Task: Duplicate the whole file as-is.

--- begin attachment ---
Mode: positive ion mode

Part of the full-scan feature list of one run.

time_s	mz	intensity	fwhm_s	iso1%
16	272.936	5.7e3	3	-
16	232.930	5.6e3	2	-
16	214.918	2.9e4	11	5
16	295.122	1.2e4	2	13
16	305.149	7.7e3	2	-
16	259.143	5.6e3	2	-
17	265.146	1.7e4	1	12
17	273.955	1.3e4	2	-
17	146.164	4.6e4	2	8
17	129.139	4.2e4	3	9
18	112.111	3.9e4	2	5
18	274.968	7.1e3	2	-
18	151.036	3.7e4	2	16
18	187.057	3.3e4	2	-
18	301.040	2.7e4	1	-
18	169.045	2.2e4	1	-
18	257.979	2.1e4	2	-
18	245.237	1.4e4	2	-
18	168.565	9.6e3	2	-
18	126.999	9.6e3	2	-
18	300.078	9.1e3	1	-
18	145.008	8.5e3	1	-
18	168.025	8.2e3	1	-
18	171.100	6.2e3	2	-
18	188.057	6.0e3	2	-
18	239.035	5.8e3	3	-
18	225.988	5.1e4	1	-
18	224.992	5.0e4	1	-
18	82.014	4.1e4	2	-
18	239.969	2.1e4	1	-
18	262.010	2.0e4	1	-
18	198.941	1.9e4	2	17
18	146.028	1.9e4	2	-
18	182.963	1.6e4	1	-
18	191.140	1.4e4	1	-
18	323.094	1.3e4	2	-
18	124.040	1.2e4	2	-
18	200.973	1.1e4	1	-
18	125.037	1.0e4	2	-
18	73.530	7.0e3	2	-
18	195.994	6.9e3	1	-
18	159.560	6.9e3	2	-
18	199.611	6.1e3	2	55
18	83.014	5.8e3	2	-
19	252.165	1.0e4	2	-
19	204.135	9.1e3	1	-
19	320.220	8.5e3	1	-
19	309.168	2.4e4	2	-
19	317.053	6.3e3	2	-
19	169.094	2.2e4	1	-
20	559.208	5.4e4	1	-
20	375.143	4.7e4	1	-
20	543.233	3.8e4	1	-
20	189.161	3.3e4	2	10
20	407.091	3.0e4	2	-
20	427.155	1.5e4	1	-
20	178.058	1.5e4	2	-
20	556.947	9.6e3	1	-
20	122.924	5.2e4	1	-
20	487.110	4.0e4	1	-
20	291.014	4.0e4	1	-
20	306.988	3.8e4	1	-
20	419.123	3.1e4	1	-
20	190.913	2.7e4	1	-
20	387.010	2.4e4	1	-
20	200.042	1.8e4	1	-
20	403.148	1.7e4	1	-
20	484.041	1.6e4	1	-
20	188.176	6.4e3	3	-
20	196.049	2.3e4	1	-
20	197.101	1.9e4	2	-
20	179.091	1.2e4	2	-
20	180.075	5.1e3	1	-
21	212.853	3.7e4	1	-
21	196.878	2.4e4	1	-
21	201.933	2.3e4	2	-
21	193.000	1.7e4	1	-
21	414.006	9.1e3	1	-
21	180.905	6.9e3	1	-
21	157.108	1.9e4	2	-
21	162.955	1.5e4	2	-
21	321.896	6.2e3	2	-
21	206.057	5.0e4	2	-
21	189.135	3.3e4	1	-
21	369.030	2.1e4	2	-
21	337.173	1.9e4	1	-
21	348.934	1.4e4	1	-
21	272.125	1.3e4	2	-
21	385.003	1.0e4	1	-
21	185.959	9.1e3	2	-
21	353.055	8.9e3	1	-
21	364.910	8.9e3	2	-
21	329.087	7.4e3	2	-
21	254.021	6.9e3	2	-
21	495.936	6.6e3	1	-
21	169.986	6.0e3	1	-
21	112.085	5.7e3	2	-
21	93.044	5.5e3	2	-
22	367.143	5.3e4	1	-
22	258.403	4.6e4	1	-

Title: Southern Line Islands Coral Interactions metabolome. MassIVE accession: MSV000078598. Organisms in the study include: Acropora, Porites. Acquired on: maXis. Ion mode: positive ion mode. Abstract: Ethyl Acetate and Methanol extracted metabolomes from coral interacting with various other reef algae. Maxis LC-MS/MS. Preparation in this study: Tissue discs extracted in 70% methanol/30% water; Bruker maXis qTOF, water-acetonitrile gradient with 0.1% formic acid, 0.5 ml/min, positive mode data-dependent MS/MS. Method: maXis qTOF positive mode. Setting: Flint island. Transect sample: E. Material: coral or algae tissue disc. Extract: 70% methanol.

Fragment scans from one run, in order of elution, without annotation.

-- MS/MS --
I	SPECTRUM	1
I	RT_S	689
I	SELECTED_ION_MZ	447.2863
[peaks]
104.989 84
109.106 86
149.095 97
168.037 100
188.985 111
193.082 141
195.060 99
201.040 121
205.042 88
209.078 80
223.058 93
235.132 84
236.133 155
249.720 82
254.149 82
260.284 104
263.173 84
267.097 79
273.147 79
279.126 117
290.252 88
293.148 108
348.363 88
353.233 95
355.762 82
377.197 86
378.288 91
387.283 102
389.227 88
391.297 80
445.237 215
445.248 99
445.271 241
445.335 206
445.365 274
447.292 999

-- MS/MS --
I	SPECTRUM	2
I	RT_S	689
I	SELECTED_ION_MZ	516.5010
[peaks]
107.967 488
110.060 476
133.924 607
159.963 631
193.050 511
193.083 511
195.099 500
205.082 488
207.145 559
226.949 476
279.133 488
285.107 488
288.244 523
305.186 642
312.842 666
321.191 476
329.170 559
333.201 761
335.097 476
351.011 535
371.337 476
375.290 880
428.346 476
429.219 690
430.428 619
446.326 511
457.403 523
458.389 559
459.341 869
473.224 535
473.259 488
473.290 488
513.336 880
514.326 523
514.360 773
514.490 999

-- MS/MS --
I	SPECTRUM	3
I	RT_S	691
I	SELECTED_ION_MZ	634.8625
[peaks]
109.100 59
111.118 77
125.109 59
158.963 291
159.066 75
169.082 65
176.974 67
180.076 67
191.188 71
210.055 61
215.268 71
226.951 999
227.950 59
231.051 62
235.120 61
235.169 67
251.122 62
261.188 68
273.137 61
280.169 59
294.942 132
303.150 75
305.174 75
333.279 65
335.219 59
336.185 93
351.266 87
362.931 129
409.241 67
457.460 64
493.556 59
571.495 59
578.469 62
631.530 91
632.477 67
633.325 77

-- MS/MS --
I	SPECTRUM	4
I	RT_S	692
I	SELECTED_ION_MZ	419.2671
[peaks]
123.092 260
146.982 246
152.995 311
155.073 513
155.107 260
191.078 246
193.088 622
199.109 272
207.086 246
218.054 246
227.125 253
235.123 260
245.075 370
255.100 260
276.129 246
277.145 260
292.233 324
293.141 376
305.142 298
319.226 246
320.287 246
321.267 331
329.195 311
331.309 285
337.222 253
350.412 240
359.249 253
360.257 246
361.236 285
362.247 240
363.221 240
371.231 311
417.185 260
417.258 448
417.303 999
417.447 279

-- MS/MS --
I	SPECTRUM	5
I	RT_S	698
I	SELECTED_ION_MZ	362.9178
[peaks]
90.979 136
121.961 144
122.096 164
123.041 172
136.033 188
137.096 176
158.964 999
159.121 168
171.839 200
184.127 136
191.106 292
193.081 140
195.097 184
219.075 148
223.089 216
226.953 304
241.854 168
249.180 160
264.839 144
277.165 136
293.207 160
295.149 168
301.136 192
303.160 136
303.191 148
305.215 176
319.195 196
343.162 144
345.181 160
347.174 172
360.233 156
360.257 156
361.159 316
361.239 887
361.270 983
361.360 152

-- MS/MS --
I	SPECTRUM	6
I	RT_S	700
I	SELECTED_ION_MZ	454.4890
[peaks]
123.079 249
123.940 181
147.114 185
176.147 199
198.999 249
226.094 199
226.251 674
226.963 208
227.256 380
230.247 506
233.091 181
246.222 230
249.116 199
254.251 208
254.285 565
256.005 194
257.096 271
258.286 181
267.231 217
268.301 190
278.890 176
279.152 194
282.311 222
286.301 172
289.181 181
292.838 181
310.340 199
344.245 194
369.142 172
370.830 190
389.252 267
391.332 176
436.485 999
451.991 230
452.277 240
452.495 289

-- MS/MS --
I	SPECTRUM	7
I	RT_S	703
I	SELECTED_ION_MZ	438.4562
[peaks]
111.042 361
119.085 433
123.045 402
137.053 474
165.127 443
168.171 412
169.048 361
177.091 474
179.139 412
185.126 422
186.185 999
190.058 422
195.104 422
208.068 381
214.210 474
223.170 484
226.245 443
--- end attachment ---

Mode: positive ion mode

Part of the full-scan feature list of one run.

time_s	mz	intensity	fwhm_s	iso1%
16	272.936	5.7e3	3	-
16	232.930	5.6e3	2	-
16	214.918	2.9e4	11	5
16	295.122	1.2e4	2	13
16	305.149	7.7e3	2	-
16	259.143	5.6e3	2	-
17	265.146	1.7e4	1	12
17	273.955	1.3e4	2	-
17	146.164	4.6e4	2	8
17	129.139	4.2e4	3	9
18	112.111	3.9e4	2	5
18	274.968	7.1e3	2	-
18	151.036	3.7e4	2	16
18	187.057	3.3e4	2	-
18	301.040	2.7e4	1	-
18	169.045	2.2e4	1	-
18	257.979	2.1e4	2	-
18	245.237	1.4e4	2	-
18	168.565	9.6e3	2	-
18	126.999	9.6e3	2	-
18	300.078	9.1e3	1	-
18	145.008	8.5e3	1	-
18	168.025	8.2e3	1	-
18	171.100	6.2e3	2	-
18	188.057	6.0e3	2	-
18	239.035	5.8e3	3	-
18	225.988	5.1e4	1	-
18	224.992	5.0e4	1	-
18	82.014	4.1e4	2	-
18	239.969	2.1e4	1	-
18	262.010	2.0e4	1	-
18	198.941	1.9e4	2	17
18	146.028	1.9e4	2	-
18	182.963	1.6e4	1	-
18	191.140	1.4e4	1	-
18	323.094	1.3e4	2	-
18	124.040	1.2e4	2	-
18	200.973	1.1e4	1	-
18	125.037	1.0e4	2	-
18	73.530	7.0e3	2	-
18	195.994	6.9e3	1	-
18	159.560	6.9e3	2	-
18	199.611	6.1e3	2	55
18	83.014	5.8e3	2	-
19	252.165	1.0e4	2	-
19	204.135	9.1e3	1	-
19	320.220	8.5e3	1	-
19	309.168	2.4e4	2	-
19	317.053	6.3e3	2	-
19	169.094	2.2e4	1	-
20	559.208	5.4e4	1	-
20	375.143	4.7e4	1	-
20	543.233	3.8e4	1	-
20	189.161	3.3e4	2	10
20	407.091	3.0e4	2	-
20	427.155	1.5e4	1	-
20	178.058	1.5e4	2	-
20	556.947	9.6e3	1	-
20	122.924	5.2e4	1	-
20	487.110	4.0e4	1	-
20	291.014	4.0e4	1	-
20	306.988	3.8e4	1	-
20	419.123	3.1e4	1	-
20	190.913	2.7e4	1	-
20	387.010	2.4e4	1	-
20	200.042	1.8e4	1	-
20	403.148	1.7e4	1	-
20	484.041	1.6e4	1	-
20	188.176	6.4e3	3	-
20	196.049	2.3e4	1	-
20	197.101	1.9e4	2	-
20	179.091	1.2e4	2	-
20	180.075	5.1e3	1	-
21	212.853	3.7e4	1	-
21	196.878	2.4e4	1	-
21	201.933	2.3e4	2	-
21	193.000	1.7e4	1	-
21	414.006	9.1e3	1	-
21	180.905	6.9e3	1	-
21	157.108	1.9e4	2	-
21	162.955	1.5e4	2	-
21	321.896	6.2e3	2	-
21	206.057	5.0e4	2	-
21	189.135	3.3e4	1	-
21	369.030	2.1e4	2	-
21	337.173	1.9e4	1	-
21	348.934	1.4e4	1	-
21	272.125	1.3e4	2	-
21	385.003	1.0e4	1	-
21	185.959	9.1e3	2	-
21	353.055	8.9e3	1	-
21	364.910	8.9e3	2	-
21	329.087	7.4e3	2	-
21	254.021	6.9e3	2	-
21	495.936	6.6e3	1	-
21	169.986	6.0e3	1	-
21	112.085	5.7e3	2	-
21	93.044	5.5e3	2	-
22	367.143	5.3e4	1	-
22	258.403	4.6e4	1	-

Title: Southern Line Islands Coral Interactions metabolome. MassIVE accession: MSV000078598. Organisms in the study include: Acropora, Porites. Acquired on: maXis. Ion mode: positive ion mode. Abstract: Ethyl Acetate and Methanol extracted metabolomes from coral interacting with various other reef algae. Maxis LC-MS/MS. Preparation in this study: Tissue discs extracted in 70% methanol/30% water; Bruker maXis qTOF, water-acetonitrile gradient with 0.1% formic acid, 0.5 ml/min, positive mode data-dependent MS/MS. Method: maXis qTOF positive mode. Setting: Flint island. Transect sample: E. Material: coral or algae tissue disc. Extract: 70% methanol.

Fragment scans from one run, in order of elution, without annotation.

-- MS/MS --
I	SPECTRUM	1
I	RT_S	689
I	SELECTED_ION_MZ	447.2863
[peaks]
104.989 84
109.106 86
149.095 97
168.037 100
188.985 111
193.082 141
195.060 99
201.040 121
205.042 88
209.078 80
223.058 93
235.132 84
236.133 155
249.720 82
254.149 82
260.284 104
263.173 84
267.097 79
273.147 79
279.126 117
290.252 88
293.148 108
348.363 88
353.233 95
355.762 82
377.197 86
378.288 91
387.283 102
389.227 88
391.297 80
445.237 215
445.248 99
445.271 241
445.335 206
445.365 274
447.292 999

-- MS/MS --
I	SPECTRUM	2
I	RT_S	689
I	SELECTED_ION_MZ	516.5010
[peaks]
107.967 488
110.060 476
133.924 607
159.963 631
193.050 511
193.083 511
195.099 500
205.082 488
207.145 559
226.949 476
279.133 488
285.107 488
288.244 523
305.186 642
312.842 666
321.191 476
329.170 559
333.201 761
335.097 476
351.011 535
371.337 476
375.290 880
428.346 476
429.219 690
430.428 619
446.326 511
457.403 523
458.389 559
459.341 869
473.224 535
473.259 488
473.290 488
513.336 880
514.326 523
514.360 773
514.490 999

-- MS/MS --
I	SPECTRUM	3
I	RT_S	691
I	SELECTED_ION_MZ	634.8625
[peaks]
109.100 59
111.118 77
125.109 59
158.963 291
159.066 75
169.082 65
176.974 67
180.076 67
191.188 71
210.055 61
215.268 71
226.951 999
227.950 59
231.051 62
235.120 61
235.169 67
251.122 62
261.188 68
273.137 61
280.169 59
294.942 132
303.150 75
305.174 75
333.279 65
335.219 59
336.185 93
351.266 87
362.931 129
409.241 67
457.460 64
493.556 59
571.495 59
578.469 62
631.530 91
632.477 67
633.325 77

-- MS/MS --
I	SPECTRUM	4
I	RT_S	692
I	SELECTED_ION_MZ	419.2671
[peaks]
123.092 260
146.982 246
152.995 311
155.073 513
155.107 260
191.078 246
193.088 622
199.109 272
207.086 246
218.054 246
227.125 253
235.123 260
245.075 370
255.100 260
276.129 246
277.145 260
292.233 324
293.141 376
305.142 298
319.226 246
320.287 246
321.267 331
329.195 311
331.309 285
337.222 253
350.412 240
359.249 253
360.257 246
361.236 285
362.247 240
363.221 240
371.231 311
417.185 260
417.258 448
417.303 999
417.447 279

-- MS/MS --
I	SPECTRUM	5
I	RT_S	698
I	SELECTED_ION_MZ	362.9178
[peaks]
90.979 136
121.961 144
122.096 164
123.041 172
136.033 188
137.096 176
158.964 999
159.121 168
171.839 200
184.127 136
191.106 292
193.081 140
195.097 184
219.075 148
223.089 216
226.953 304
241.854 168
249.180 160
264.839 144
277.165 136
293.207 160
295.149 168
301.136 192
303.160 136
303.191 148
305.215 176
319.195 196
343.162 144
345.181 160
347.174 172
360.233 156
360.257 156
361.159 316
361.239 887
361.270 983
361.360 152

-- MS/MS --
I	SPECTRUM	6
I	RT_S	700
I	SELECTED_ION_MZ	454.4890
[peaks]
123.079 249
123.940 181
147.114 185
176.147 199
198.999 249
226.094 199
226.251 674
226.963 208
227.256 380
230.247 506
233.091 181
246.222 230
249.116 199
254.251 208
254.285 565
256.005 194
257.096 271
258.286 181
267.231 217
268.301 190
278.890 176
279.152 194
282.311 222
286.301 172
289.181 181
292.838 181
310.340 199
344.245 194
369.142 172
370.830 190
389.252 267
391.332 176
436.485 999
451.991 230
452.277 240
452.495 289

-- MS/MS --
I	SPECTRUM	7
I	RT_S	703
I	SELECTED_ION_MZ	438.4562
[peaks]
111.042 361
119.085 433
123.045 402
137.053 474
165.127 443
168.171 412
169.048 361
177.091 474
179.139 412
185.126 422
186.185 999
190.058 422
195.104 422
208.068 381
214.210 474
223.170 484
226.245 443